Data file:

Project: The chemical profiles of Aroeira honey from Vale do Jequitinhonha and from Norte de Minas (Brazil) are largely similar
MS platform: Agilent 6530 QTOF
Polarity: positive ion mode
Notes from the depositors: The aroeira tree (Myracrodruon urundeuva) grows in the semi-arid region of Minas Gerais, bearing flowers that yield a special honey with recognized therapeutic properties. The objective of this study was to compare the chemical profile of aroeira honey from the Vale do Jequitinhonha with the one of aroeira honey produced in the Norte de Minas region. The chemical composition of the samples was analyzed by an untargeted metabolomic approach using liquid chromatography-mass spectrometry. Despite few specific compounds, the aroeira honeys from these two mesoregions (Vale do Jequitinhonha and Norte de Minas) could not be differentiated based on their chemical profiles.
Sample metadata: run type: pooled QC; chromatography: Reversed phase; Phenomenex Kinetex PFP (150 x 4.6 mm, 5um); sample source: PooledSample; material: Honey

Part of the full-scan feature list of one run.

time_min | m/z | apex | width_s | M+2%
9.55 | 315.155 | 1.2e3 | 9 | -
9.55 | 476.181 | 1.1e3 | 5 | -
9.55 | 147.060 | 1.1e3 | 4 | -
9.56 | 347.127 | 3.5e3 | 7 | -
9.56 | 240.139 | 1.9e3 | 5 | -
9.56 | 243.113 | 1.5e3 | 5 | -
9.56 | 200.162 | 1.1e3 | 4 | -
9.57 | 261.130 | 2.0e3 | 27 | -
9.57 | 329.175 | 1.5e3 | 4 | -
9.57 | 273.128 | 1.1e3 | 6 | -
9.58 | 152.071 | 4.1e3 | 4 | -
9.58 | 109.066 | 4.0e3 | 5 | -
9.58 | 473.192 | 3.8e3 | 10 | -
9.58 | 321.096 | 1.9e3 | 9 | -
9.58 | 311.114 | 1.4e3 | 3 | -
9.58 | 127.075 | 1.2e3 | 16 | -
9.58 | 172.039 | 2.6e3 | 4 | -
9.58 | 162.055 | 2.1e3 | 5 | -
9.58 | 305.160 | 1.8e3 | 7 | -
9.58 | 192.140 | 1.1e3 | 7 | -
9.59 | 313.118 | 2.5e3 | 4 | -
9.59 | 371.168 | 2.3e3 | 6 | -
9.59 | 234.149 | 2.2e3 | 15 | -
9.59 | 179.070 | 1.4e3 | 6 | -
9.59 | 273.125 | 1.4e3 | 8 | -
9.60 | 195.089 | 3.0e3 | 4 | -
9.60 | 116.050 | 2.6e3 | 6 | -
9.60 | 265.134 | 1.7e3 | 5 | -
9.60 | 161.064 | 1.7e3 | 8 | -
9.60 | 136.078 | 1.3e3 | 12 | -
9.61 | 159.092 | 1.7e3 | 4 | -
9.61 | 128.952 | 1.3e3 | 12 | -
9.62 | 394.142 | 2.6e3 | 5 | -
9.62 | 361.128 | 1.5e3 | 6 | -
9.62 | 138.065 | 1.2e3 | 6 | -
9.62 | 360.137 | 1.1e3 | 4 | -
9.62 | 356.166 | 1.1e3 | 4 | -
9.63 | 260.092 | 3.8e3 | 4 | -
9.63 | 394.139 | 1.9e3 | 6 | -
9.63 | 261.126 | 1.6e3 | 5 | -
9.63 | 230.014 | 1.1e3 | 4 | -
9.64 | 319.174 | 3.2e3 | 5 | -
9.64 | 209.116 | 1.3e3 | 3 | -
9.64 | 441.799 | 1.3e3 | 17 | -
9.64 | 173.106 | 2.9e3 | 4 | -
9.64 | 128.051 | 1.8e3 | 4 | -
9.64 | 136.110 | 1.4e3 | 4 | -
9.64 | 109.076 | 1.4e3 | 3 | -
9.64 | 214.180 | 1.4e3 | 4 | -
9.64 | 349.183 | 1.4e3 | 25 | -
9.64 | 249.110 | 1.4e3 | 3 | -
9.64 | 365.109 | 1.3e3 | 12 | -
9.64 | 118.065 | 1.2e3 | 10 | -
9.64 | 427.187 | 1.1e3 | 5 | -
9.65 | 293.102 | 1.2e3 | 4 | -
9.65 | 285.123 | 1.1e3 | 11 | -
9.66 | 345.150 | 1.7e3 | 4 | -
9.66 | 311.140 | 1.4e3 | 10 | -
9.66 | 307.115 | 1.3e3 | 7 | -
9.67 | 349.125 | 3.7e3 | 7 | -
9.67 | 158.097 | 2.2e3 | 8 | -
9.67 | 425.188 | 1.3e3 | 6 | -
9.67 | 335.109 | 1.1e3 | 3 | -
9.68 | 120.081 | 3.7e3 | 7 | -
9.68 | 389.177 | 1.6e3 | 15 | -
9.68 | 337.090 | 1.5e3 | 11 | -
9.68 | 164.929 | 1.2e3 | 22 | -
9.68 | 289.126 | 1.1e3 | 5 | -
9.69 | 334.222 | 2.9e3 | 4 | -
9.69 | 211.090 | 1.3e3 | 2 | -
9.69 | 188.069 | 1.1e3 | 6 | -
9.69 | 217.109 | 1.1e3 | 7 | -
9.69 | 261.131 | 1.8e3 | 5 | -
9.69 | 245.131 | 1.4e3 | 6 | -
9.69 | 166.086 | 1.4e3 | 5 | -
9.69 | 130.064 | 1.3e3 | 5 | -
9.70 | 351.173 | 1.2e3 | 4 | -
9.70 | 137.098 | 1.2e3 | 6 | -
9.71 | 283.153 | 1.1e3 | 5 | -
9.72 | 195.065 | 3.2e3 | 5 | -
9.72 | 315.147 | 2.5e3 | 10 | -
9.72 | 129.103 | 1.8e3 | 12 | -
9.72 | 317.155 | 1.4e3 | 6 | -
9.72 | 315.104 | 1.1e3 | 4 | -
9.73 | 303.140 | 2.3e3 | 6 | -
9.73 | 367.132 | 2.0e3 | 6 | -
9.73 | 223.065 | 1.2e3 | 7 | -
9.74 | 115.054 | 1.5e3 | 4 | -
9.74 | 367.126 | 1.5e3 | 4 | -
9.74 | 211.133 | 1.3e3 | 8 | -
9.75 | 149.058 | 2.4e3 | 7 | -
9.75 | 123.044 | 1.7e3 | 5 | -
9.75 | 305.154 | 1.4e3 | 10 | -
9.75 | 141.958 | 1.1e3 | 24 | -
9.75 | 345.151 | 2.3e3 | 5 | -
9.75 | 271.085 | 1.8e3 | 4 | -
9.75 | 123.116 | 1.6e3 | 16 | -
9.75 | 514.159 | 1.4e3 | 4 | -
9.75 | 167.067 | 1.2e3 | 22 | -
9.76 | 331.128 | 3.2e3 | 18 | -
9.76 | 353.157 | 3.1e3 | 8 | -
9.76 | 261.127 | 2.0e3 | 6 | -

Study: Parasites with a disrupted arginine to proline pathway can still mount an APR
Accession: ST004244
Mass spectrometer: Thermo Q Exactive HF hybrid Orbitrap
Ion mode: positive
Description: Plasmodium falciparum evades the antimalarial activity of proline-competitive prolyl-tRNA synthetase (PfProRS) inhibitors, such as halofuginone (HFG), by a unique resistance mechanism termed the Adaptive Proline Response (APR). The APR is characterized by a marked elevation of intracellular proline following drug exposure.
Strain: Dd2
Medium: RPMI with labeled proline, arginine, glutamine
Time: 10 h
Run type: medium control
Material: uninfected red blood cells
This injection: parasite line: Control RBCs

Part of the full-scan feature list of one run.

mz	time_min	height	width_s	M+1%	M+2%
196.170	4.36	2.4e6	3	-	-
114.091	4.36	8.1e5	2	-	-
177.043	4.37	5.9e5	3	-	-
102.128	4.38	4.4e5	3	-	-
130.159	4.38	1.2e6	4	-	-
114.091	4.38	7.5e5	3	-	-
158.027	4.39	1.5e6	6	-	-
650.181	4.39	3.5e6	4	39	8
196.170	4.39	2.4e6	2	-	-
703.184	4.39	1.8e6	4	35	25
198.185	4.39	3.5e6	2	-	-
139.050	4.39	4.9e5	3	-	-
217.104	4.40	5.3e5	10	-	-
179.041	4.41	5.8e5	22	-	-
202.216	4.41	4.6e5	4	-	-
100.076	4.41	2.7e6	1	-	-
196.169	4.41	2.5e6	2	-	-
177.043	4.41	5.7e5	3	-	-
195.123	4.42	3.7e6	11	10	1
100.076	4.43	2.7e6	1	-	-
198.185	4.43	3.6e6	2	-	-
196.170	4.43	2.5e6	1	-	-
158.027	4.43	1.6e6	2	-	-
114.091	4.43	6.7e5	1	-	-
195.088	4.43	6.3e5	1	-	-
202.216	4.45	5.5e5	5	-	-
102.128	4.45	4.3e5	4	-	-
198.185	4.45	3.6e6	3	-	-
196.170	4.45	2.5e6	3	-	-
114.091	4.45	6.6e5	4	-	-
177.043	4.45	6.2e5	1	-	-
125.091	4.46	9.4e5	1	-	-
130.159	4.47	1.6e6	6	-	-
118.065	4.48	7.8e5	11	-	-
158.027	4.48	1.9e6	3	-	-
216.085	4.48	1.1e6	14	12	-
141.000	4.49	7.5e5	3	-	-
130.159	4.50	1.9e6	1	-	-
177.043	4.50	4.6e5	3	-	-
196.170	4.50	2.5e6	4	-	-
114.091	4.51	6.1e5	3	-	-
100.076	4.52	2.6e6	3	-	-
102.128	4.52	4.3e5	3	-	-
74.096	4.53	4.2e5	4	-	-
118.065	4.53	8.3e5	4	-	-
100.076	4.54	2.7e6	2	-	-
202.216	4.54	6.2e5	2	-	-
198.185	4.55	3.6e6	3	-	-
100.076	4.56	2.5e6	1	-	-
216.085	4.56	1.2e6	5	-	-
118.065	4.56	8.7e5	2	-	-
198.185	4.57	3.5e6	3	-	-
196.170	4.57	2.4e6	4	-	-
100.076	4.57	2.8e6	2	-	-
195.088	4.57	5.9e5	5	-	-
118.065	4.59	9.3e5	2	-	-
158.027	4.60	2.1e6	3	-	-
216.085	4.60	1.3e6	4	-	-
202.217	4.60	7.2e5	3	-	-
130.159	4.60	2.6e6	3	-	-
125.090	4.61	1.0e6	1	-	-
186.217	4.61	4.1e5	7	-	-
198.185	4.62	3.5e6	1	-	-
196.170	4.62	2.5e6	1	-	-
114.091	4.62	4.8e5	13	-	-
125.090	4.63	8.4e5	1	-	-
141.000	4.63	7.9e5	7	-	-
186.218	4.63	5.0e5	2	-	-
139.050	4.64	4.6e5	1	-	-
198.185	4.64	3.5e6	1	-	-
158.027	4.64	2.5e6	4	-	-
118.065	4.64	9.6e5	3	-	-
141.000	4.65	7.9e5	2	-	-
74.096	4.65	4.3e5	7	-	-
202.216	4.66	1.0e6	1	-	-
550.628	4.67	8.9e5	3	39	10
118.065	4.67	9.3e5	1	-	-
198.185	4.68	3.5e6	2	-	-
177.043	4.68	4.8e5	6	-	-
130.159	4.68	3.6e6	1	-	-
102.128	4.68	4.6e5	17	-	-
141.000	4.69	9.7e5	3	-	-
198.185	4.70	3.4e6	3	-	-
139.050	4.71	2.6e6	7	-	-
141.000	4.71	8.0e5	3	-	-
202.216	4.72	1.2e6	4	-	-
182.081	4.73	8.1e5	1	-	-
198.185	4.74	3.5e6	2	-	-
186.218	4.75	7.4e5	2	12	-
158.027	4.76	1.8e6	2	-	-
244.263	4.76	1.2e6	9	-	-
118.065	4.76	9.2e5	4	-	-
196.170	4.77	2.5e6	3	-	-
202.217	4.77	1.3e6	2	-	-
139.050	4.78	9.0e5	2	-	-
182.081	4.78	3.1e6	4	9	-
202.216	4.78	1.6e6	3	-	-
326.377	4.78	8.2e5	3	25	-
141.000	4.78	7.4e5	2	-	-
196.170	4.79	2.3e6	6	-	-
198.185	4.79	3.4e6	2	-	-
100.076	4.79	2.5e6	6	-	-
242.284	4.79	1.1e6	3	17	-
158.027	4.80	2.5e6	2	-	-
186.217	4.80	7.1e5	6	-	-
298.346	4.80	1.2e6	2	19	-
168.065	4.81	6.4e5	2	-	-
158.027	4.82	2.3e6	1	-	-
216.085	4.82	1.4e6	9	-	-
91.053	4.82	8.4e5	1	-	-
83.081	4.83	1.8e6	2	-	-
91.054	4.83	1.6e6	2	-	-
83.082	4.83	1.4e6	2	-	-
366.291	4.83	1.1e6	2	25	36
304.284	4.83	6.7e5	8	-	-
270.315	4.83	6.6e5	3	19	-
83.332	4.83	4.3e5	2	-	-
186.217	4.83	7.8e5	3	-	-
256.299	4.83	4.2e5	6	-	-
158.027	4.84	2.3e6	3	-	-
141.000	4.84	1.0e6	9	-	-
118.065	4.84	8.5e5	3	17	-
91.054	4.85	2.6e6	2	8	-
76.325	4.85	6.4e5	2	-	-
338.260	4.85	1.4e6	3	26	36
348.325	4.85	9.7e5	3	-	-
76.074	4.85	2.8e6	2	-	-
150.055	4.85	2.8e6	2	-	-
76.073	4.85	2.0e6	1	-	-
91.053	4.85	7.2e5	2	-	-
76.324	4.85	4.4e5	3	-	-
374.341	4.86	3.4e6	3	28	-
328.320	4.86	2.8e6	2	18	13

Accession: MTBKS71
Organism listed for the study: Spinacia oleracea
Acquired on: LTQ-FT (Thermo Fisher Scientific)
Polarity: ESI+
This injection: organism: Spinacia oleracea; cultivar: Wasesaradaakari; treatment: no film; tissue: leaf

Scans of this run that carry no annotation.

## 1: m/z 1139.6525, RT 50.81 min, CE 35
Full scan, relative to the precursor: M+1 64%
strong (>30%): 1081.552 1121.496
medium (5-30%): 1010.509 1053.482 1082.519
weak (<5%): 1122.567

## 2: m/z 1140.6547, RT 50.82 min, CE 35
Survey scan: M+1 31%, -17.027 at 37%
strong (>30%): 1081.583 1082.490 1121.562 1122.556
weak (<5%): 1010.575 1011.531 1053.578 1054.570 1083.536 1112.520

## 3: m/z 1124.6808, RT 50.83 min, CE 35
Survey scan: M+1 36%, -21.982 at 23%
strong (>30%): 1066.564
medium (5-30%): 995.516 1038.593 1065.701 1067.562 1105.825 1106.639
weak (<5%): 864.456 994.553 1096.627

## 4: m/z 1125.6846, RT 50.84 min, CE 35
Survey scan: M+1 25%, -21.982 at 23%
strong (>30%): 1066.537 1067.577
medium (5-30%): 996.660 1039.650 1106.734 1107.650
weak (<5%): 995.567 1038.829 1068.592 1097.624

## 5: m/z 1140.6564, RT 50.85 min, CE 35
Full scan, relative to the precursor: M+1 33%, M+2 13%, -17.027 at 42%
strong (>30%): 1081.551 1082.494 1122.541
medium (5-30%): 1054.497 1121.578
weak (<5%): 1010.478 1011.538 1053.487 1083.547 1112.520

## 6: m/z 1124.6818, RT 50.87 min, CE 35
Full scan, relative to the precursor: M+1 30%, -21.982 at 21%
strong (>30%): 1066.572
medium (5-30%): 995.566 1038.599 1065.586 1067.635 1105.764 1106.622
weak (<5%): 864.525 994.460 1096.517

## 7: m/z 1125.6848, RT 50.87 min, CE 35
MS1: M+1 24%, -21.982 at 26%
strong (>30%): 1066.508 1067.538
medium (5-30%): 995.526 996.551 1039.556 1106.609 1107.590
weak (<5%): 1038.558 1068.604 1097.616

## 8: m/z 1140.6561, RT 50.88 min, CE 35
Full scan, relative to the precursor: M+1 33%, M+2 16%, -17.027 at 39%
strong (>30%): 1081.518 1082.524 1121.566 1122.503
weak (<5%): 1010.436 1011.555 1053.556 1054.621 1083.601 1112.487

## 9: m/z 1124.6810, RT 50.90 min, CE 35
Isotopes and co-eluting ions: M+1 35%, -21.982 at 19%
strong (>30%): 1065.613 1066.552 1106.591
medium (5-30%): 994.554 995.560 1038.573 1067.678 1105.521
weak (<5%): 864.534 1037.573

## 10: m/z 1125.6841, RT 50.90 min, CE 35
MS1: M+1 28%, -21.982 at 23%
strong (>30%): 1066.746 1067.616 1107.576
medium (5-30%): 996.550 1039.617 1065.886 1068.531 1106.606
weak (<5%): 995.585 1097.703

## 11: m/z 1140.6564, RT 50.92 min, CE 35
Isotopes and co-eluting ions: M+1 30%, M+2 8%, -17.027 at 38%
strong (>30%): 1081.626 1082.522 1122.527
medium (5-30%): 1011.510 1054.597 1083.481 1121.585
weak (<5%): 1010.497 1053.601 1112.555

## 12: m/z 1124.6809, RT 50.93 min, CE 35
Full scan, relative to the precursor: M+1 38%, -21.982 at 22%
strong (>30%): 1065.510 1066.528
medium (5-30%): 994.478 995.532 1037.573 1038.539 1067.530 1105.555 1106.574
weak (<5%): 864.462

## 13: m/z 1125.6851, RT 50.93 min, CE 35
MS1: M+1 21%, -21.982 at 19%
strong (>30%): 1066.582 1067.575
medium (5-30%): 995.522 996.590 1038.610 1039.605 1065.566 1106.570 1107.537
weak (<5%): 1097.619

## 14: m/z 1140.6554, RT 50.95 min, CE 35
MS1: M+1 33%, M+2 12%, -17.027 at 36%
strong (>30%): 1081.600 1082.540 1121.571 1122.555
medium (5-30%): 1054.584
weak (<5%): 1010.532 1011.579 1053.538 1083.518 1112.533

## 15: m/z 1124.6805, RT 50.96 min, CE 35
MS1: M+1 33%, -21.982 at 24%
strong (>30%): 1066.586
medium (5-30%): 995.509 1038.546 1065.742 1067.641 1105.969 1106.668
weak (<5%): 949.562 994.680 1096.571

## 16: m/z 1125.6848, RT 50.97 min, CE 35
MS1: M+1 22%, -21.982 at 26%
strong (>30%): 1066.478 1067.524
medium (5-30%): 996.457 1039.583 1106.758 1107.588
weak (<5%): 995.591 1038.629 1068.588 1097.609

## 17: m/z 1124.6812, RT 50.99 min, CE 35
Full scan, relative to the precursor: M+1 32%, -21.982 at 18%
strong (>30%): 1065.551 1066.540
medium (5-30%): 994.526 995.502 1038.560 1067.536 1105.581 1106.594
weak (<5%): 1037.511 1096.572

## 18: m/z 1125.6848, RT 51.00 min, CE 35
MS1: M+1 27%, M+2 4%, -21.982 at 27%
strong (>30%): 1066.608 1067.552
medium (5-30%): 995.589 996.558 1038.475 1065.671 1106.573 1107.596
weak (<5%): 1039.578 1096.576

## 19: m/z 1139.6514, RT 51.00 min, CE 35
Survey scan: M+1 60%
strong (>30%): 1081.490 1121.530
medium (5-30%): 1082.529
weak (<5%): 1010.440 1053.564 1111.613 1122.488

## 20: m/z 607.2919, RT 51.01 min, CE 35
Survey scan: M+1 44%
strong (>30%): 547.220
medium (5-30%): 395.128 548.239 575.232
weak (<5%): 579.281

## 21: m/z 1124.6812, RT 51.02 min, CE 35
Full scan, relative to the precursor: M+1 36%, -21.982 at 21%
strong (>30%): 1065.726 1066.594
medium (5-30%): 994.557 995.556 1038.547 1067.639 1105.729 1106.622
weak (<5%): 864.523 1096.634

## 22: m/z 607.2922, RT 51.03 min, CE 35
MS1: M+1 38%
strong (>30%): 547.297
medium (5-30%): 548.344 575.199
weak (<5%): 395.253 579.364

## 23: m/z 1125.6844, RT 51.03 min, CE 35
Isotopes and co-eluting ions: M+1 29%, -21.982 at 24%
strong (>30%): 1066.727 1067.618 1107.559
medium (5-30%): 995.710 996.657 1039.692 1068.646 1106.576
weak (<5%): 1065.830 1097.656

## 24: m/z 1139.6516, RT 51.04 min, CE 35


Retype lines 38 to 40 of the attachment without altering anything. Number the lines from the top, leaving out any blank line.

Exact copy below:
9.61 | 159.092 | 1.7e3 | 4 | -
9.61 | 128.952 | 1.3e3 | 12 | -
9.62 | 394.142 | 2.6e3 | 5 | -